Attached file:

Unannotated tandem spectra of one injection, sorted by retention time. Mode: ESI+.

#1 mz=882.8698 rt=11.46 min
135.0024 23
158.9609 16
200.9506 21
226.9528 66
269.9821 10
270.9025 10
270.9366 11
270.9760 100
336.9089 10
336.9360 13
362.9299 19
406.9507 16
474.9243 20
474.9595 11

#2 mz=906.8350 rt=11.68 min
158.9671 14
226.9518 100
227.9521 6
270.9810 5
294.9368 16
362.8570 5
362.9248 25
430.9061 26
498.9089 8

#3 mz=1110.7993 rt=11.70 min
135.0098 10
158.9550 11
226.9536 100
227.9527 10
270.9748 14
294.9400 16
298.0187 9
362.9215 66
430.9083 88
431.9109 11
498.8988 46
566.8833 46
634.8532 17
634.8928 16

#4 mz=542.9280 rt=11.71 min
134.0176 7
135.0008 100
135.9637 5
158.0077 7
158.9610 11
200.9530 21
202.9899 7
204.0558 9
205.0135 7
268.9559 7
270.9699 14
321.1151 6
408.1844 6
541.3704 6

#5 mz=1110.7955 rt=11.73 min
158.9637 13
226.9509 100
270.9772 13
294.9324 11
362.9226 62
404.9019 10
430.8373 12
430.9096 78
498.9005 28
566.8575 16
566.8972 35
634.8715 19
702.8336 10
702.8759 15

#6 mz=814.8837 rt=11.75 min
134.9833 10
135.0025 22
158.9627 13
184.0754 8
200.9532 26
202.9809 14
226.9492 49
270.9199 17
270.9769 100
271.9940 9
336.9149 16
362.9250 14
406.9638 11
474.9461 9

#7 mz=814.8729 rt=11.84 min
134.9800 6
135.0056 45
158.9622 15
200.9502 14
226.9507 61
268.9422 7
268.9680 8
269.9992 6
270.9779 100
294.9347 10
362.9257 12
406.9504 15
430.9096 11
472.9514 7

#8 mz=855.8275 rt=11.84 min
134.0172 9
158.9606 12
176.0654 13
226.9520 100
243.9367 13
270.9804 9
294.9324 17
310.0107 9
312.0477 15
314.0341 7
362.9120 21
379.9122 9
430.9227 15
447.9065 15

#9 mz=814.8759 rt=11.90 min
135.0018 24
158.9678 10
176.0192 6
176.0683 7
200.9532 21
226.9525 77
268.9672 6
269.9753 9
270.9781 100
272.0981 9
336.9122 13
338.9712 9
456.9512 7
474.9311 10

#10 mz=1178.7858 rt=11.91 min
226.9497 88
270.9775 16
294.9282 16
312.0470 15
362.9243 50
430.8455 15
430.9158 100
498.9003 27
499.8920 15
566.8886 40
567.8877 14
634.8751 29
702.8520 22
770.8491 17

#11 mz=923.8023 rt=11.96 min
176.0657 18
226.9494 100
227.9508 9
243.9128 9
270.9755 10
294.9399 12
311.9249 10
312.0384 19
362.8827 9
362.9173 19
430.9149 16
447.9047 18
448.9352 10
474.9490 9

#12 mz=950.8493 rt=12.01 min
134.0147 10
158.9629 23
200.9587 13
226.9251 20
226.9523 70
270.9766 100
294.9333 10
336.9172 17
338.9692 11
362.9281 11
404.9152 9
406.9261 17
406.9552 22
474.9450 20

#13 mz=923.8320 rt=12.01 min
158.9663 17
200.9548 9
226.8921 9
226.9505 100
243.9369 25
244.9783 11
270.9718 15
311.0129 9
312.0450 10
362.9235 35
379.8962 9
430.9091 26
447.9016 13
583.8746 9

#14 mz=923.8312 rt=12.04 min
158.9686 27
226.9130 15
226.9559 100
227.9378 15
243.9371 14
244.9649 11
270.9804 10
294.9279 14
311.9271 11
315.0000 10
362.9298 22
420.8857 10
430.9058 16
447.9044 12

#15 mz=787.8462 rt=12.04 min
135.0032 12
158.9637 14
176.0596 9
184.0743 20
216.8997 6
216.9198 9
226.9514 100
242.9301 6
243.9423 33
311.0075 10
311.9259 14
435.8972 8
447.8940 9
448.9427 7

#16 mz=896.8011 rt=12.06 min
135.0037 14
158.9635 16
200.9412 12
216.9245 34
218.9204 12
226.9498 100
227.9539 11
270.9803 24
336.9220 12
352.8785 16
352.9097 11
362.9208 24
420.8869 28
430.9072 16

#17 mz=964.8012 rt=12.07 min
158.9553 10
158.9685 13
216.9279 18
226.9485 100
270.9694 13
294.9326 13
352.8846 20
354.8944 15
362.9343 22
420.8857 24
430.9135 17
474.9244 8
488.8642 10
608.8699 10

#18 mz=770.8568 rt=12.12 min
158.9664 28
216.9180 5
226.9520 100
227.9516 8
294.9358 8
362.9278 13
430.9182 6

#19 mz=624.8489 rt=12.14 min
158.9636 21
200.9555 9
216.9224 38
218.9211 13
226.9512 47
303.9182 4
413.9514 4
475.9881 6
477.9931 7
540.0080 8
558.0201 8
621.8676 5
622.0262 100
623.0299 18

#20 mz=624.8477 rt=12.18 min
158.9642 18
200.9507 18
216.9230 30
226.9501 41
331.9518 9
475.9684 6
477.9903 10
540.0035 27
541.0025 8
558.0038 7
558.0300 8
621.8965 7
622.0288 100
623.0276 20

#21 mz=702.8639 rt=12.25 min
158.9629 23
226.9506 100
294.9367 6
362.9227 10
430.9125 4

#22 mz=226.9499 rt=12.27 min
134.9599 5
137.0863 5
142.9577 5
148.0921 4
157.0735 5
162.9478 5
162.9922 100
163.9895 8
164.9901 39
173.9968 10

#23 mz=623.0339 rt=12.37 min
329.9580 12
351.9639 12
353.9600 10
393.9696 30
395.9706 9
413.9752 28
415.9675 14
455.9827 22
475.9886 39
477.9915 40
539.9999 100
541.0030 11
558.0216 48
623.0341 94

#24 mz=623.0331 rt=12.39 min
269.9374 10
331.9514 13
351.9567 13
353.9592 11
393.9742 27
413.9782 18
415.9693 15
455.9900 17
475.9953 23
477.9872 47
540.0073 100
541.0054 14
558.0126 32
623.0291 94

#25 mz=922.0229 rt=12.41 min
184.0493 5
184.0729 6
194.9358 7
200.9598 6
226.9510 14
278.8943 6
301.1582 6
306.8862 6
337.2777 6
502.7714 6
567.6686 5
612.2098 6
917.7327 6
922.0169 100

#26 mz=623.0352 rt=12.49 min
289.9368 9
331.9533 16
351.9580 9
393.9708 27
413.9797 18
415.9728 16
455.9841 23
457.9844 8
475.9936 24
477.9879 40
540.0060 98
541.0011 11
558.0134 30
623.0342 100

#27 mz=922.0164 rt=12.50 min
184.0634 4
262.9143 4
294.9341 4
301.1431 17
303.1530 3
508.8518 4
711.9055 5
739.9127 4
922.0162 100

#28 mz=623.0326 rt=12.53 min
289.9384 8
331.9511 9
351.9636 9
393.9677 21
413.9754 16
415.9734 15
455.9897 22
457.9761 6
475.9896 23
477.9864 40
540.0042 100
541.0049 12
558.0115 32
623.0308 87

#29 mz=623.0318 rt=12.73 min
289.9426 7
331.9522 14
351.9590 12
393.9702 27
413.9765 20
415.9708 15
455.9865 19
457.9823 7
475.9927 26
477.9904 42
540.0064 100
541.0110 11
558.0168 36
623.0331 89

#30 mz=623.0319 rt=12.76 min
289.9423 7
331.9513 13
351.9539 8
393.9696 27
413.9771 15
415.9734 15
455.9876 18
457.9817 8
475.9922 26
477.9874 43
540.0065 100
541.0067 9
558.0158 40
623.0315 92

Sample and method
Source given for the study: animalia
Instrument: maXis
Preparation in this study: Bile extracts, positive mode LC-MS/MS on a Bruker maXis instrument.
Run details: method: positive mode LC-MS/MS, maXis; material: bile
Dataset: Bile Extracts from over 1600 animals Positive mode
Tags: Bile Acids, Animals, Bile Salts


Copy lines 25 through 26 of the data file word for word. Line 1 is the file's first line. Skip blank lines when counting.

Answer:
430.9061 26
498.9089 8